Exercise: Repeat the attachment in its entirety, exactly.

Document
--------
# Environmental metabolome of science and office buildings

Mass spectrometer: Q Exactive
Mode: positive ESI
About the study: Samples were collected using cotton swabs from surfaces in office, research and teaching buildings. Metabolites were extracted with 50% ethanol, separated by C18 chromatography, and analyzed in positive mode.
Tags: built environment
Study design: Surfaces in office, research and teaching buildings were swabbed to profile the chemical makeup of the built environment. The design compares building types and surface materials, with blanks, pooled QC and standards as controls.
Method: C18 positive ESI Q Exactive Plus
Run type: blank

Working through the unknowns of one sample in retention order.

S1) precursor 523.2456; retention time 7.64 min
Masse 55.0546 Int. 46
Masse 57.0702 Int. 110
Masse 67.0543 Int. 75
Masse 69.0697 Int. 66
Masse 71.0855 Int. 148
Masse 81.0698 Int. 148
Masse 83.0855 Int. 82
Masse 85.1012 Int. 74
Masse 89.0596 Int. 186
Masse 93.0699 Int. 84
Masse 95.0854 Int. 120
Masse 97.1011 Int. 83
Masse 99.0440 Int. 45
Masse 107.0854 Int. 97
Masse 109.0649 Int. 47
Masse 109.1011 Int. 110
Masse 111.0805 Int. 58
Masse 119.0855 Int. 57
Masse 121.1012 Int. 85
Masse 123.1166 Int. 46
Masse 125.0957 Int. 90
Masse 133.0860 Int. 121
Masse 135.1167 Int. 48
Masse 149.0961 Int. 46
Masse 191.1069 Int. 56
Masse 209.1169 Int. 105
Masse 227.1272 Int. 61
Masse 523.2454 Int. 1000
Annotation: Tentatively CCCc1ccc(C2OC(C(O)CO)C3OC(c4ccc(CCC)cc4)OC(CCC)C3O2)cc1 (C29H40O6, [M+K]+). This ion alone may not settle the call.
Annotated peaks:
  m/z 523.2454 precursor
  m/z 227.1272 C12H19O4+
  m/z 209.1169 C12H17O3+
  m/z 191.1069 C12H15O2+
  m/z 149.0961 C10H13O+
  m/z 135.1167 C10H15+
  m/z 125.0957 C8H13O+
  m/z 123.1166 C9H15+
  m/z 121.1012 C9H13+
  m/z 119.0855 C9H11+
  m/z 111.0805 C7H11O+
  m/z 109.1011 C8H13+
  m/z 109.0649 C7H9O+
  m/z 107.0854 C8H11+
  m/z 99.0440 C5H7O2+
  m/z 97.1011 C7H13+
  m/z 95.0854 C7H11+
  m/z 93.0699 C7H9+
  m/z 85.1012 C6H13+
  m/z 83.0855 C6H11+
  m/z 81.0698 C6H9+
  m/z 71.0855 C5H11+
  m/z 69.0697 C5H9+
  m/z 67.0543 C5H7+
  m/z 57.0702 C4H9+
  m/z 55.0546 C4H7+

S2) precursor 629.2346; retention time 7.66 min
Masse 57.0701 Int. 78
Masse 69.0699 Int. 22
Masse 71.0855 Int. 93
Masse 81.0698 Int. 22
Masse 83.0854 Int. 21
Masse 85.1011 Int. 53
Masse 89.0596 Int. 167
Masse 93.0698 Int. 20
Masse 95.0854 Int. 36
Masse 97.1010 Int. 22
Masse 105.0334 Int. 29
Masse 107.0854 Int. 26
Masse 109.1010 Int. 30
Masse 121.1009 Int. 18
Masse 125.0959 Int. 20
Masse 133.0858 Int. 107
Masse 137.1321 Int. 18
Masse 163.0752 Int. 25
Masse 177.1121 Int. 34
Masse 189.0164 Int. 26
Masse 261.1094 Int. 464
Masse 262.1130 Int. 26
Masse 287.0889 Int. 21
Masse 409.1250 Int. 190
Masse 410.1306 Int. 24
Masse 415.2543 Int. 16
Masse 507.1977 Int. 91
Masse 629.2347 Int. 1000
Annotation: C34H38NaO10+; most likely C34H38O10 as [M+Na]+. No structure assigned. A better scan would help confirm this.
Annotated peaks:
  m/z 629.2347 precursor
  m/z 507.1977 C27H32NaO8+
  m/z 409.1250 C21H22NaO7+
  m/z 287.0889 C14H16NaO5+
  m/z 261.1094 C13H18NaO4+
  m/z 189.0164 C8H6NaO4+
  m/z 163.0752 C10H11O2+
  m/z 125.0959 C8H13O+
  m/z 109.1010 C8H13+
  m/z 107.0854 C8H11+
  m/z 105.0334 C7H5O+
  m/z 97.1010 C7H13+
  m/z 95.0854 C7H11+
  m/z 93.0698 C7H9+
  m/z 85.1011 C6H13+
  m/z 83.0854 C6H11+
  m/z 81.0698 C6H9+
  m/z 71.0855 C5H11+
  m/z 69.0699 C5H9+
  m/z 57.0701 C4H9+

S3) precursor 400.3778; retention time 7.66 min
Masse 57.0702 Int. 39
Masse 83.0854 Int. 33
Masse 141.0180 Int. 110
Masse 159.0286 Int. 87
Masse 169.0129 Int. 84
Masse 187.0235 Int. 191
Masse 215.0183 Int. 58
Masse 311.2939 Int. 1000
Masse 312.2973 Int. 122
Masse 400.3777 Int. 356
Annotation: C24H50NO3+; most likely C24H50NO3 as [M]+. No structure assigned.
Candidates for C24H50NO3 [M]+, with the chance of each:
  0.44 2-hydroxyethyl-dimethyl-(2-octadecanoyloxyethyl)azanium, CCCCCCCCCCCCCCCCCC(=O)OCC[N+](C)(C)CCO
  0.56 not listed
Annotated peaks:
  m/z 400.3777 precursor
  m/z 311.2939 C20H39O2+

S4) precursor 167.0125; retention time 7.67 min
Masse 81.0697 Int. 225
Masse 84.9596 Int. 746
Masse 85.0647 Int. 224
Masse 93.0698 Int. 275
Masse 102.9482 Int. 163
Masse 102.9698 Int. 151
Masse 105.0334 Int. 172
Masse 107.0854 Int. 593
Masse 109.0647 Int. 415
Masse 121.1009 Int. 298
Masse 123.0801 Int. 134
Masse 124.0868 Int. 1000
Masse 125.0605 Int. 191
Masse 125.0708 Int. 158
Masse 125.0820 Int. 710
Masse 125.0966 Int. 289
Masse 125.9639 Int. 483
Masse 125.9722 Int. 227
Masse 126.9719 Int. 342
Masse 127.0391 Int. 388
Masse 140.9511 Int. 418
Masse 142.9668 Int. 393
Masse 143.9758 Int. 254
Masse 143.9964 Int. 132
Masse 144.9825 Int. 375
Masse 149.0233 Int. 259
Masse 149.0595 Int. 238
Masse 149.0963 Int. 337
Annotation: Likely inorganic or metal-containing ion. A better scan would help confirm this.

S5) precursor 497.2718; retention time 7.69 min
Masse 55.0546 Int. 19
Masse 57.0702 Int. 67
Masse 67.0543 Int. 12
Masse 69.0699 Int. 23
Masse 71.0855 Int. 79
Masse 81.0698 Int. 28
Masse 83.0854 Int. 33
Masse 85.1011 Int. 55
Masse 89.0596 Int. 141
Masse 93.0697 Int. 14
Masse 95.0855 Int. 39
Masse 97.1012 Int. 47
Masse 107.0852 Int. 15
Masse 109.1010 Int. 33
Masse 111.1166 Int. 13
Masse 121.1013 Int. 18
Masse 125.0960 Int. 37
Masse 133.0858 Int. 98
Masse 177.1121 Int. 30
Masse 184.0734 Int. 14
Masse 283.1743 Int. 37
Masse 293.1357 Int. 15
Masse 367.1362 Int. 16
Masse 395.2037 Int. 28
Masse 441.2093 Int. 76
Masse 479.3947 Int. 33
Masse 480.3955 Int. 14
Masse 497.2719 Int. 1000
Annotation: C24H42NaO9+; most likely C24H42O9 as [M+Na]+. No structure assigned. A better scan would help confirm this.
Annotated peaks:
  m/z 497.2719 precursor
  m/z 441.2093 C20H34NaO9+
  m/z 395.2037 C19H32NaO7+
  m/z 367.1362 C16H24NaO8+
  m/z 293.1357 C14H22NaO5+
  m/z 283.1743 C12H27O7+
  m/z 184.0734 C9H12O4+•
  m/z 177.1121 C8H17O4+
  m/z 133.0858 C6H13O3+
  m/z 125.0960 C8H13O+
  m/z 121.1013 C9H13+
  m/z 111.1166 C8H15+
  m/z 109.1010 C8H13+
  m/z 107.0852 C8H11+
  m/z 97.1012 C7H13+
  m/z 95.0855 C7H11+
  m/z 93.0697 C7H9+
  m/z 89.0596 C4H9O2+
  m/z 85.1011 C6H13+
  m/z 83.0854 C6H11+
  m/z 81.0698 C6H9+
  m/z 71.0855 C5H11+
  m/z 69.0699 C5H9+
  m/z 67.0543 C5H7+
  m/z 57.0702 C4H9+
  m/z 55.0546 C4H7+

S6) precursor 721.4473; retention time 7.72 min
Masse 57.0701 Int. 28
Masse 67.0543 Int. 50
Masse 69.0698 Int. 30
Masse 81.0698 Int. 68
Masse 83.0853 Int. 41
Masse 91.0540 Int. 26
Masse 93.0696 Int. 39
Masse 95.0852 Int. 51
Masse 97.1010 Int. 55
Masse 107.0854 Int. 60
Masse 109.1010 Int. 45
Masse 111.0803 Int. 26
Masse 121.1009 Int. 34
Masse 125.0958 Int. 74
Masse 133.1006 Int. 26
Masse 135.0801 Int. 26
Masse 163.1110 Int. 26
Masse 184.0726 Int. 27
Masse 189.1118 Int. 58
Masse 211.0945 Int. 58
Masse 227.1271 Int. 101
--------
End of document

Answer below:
# Environmental metabolome of science and office buildings

Mass spectrometer: Q Exactive
Mode: positive ESI
About the study: Samples were collected using cotton swabs from surfaces in office, research and teaching buildings. Metabolites were extracted with 50% ethanol, separated by C18 chromatography, and analyzed in positive mode.
Tags: built environment
Study design: Surfaces in office, research and teaching buildings were swabbed to profile the chemical makeup of the built environment. The design compares building types and surface materials, with blanks, pooled QC and standards as controls.
Method: C18 positive ESI Q Exactive Plus
Run type: blank

Working through the unknowns of one sample in retention order.

S1) precursor 523.2456; retention time 7.64 min
Masse 55.0546 Int. 46
Masse 57.0702 Int. 110
Masse 67.0543 Int. 75
Masse 69.0697 Int. 66
Masse 71.0855 Int. 148
Masse 81.0698 Int. 148
Masse 83.0855 Int. 82
Masse 85.1012 Int. 74
Masse 89.0596 Int. 186
Masse 93.0699 Int. 84
Masse 95.0854 Int. 120
Masse 97.1011 Int. 83
Masse 99.0440 Int. 45
Masse 107.0854 Int. 97
Masse 109.0649 Int. 47
Masse 109.1011 Int. 110
Masse 111.0805 Int. 58
Masse 119.0855 Int. 57
Masse 121.1012 Int. 85
Masse 123.1166 Int. 46
Masse 125.0957 Int. 90
Masse 133.0860 Int. 121
Masse 135.1167 Int. 48
Masse 149.0961 Int. 46
Masse 191.1069 Int. 56
Masse 209.1169 Int. 105
Masse 227.1272 Int. 61
Masse 523.2454 Int. 1000
Annotation: Tentatively CCCc1ccc(C2OC(C(O)CO)C3OC(c4ccc(CCC)cc4)OC(CCC)C3O2)cc1 (C29H40O6, [M+K]+). This ion alone may not settle the call.
Annotated peaks:
  m/z 523.2454 precursor
  m/z 227.1272 C12H19O4+
  m/z 209.1169 C12H17O3+
  m/z 191.1069 C12H15O2+
  m/z 149.0961 C10H13O+
  m/z 135.1167 C10H15+
  m/z 125.0957 C8H13O+
  m/z 123.1166 C9H15+
  m/z 121.1012 C9H13+
  m/z 119.0855 C9H11+
  m/z 111.0805 C7H11O+
  m/z 109.1011 C8H13+
  m/z 109.0649 C7H9O+
  m/z 107.0854 C8H11+
  m/z 99.0440 C5H7O2+
  m/z 97.1011 C7H13+
  m/z 95.0854 C7H11+
  m/z 93.0699 C7H9+
  m/z 85.1012 C6H13+
  m/z 83.0855 C6H11+
  m/z 81.0698 C6H9+
  m/z 71.0855 C5H11+
  m/z 69.0697 C5H9+
  m/z 67.0543 C5H7+
  m/z 57.0702 C4H9+
  m/z 55.0546 C4H7+

S2) precursor 629.2346; retention time 7.66 min
Masse 57.0701 Int. 78
Masse 69.0699 Int. 22
Masse 71.0855 Int. 93
Masse 81.0698 Int. 22
Masse 83.0854 Int. 21
Masse 85.1011 Int. 53
Masse 89.0596 Int. 167
Masse 93.0698 Int. 20
Masse 95.0854 Int. 36
Masse 97.1010 Int. 22
Masse 105.0334 Int. 29
Masse 107.0854 Int. 26
Masse 109.1010 Int. 30
Masse 121.1009 Int. 18
Masse 125.0959 Int. 20
Masse 133.0858 Int. 107
Masse 137.1321 Int. 18
Masse 163.0752 Int. 25
Masse 177.1121 Int. 34
Masse 189.0164 Int. 26
Masse 261.1094 Int. 464
Masse 262.1130 Int. 26
Masse 287.0889 Int. 21
Masse 409.1250 Int. 190
Masse 410.1306 Int. 24
Masse 415.2543 Int. 16
Masse 507.1977 Int. 91
Masse 629.2347 Int. 1000
Annotation: C34H38NaO10+; most likely C34H38O10 as [M+Na]+. No structure assigned. A better scan would help confirm this.
Annotated peaks:
  m/z 629.2347 precursor
  m/z 507.1977 C27H32NaO8+
  m/z 409.1250 C21H22NaO7+
  m/z 287.0889 C14H16NaO5+
  m/z 261.1094 C13H18NaO4+
  m/z 189.0164 C8H6NaO4+
  m/z 163.0752 C10H11O2+
  m/z 125.0959 C8H13O+
  m/z 109.1010 C8H13+
  m/z 107.0854 C8H11+
  m/z 105.0334 C7H5O+
  m/z 97.1010 C7H13+
  m/z 95.0854 C7H11+
  m/z 93.0698 C7H9+
  m/z 85.1011 C6H13+
  m/z 83.0854 C6H11+
  m/z 81.0698 C6H9+
  m/z 71.0855 C5H11+
  m/z 69.0699 C5H9+
  m/z 57.0701 C4H9+

S3) precursor 400.3778; retention time 7.66 min
Masse 57.0702 Int. 39
Masse 83.0854 Int. 33
Masse 141.0180 Int. 110
Masse 159.0286 Int. 87
Masse 169.0129 Int. 84
Masse 187.0235 Int. 191
Masse 215.0183 Int. 58
Masse 311.2939 Int. 1000
Masse 312.2973 Int. 122
Masse 400.3777 Int. 356
Annotation: C24H50NO3+; most likely C24H50NO3 as [M]+. No structure assigned.
Candidates for C24H50NO3 [M]+, with the chance of each:
  0.44 2-hydroxyethyl-dimethyl-(2-octadecanoyloxyethyl)azanium, CCCCCCCCCCCCCCCCCC(=O)OCC[N+](C)(C)CCO
  0.56 not listed
Annotated peaks:
  m/z 400.3777 precursor
  m/z 311.2939 C20H39O2+

S4) precursor 167.0125; retention time 7.67 min
Masse 81.0697 Int. 225
Masse 84.9596 Int. 746
Masse 85.0647 Int. 224
Masse 93.0698 Int. 275
Masse 102.9482 Int. 163
Masse 102.9698 Int. 151
Masse 105.0334 Int. 172
Masse 107.0854 Int. 593
Masse 109.0647 Int. 415
Masse 121.1009 Int. 298
Masse 123.0801 Int. 134
Masse 124.0868 Int. 1000
Masse 125.0605 Int. 191
Masse 125.0708 Int. 158
Masse 125.0820 Int. 710
Masse 125.0966 Int. 289
Masse 125.9639 Int. 483
Masse 125.9722 Int. 227
Masse 126.9719 Int. 342
Masse 127.0391 Int. 388
Masse 140.9511 Int. 418
Masse 142.9668 Int. 393
Masse 143.9758 Int. 254
Masse 143.9964 Int. 132
Masse 144.9825 Int. 375
Masse 149.0233 Int. 259
Masse 149.0595 Int. 238
Masse 149.0963 Int. 337
Annotation: Likely inorganic or metal-containing ion. A better scan would help confirm this.

S5) precursor 497.2718; retention time 7.69 min
Masse 55.0546 Int. 19
Masse 57.0702 Int. 67
Masse 67.0543 Int. 12
Masse 69.0699 Int. 23
Masse 71.0855 Int. 79
Masse 81.0698 Int. 28
Masse 83.0854 Int. 33
Masse 85.1011 Int. 55
Masse 89.0596 Int. 141
Masse 93.0697 Int. 14
Masse 95.0855 Int. 39
Masse 97.1012 Int. 47
Masse 107.0852 Int. 15
Masse 109.1010 Int. 33
Masse 111.1166 Int. 13
Masse 121.1013 Int. 18
Masse 125.0960 Int. 37
Masse 133.0858 Int. 98
Masse 177.1121 Int. 30
Masse 184.0734 Int. 14
Masse 283.1743 Int. 37
Masse 293.1357 Int. 15
Masse 367.1362 Int. 16
Masse 395.2037 Int. 28
Masse 441.2093 Int. 76
Masse 479.3947 Int. 33
Masse 480.3955 Int. 14
Masse 497.2719 Int. 1000
Annotation: C24H42NaO9+; most likely C24H42O9 as [M+Na]+. No structure assigned. A better scan would help confirm this.
Annotated peaks:
  m/z 497.2719 precursor
  m/z 441.2093 C20H34NaO9+
  m/z 395.2037 C19H32NaO7+
  m/z 367.1362 C16H24NaO8+
  m/z 293.1357 C14H22NaO5+
  m/z 283.1743 C12H27O7+
  m/z 184.0734 C9H12O4+•
  m/z 177.1121 C8H17O4+
  m/z 133.0858 C6H13O3+
  m/z 125.0960 C8H13O+
  m/z 121.1013 C9H13+
  m/z 111.1166 C8H15+
  m/z 109.1010 C8H13+
  m/z 107.0852 C8H11+
  m/z 97.1012 C7H13+
  m/z 95.0855 C7H11+
  m/z 93.0697 C7H9+
  m/z 89.0596 C4H9O2+
  m/z 85.1011 C6H13+
  m/z 83.0854 C6H11+
  m/z 81.0698 C6H9+
  m/z 71.0855 C5H11+
  m/z 69.0699 C5H9+
  m/z 67.0543 C5H7+
  m/z 57.0702 C4H9+
  m/z 55.0546 C4H7+

S6) precursor 721.4473; retention time 7.72 min
Masse 57.0701 Int. 28
Masse 67.0543 Int. 50
Masse 69.0698 Int. 30
Masse 81.0698 Int. 68
Masse 83.0853 Int. 41
Masse 91.0540 Int. 26
Masse 93.0696 Int. 39
Masse 95.0852 Int. 51
Masse 97.1010 Int. 55
Masse 107.0854 Int. 60
Masse 109.1010 Int. 45
Masse 111.0803 Int. 26
Masse 121.1009 Int. 34
Masse 125.0958 Int. 74
Masse 133.1006 Int. 26
Masse 135.0801 Int. 26
Masse 163.1110 Int. 26
Masse 184.0726 Int. 27
Masse 189.1118 Int. 58
Masse 211.0945 Int. 58
Masse 227.1271 Int. 101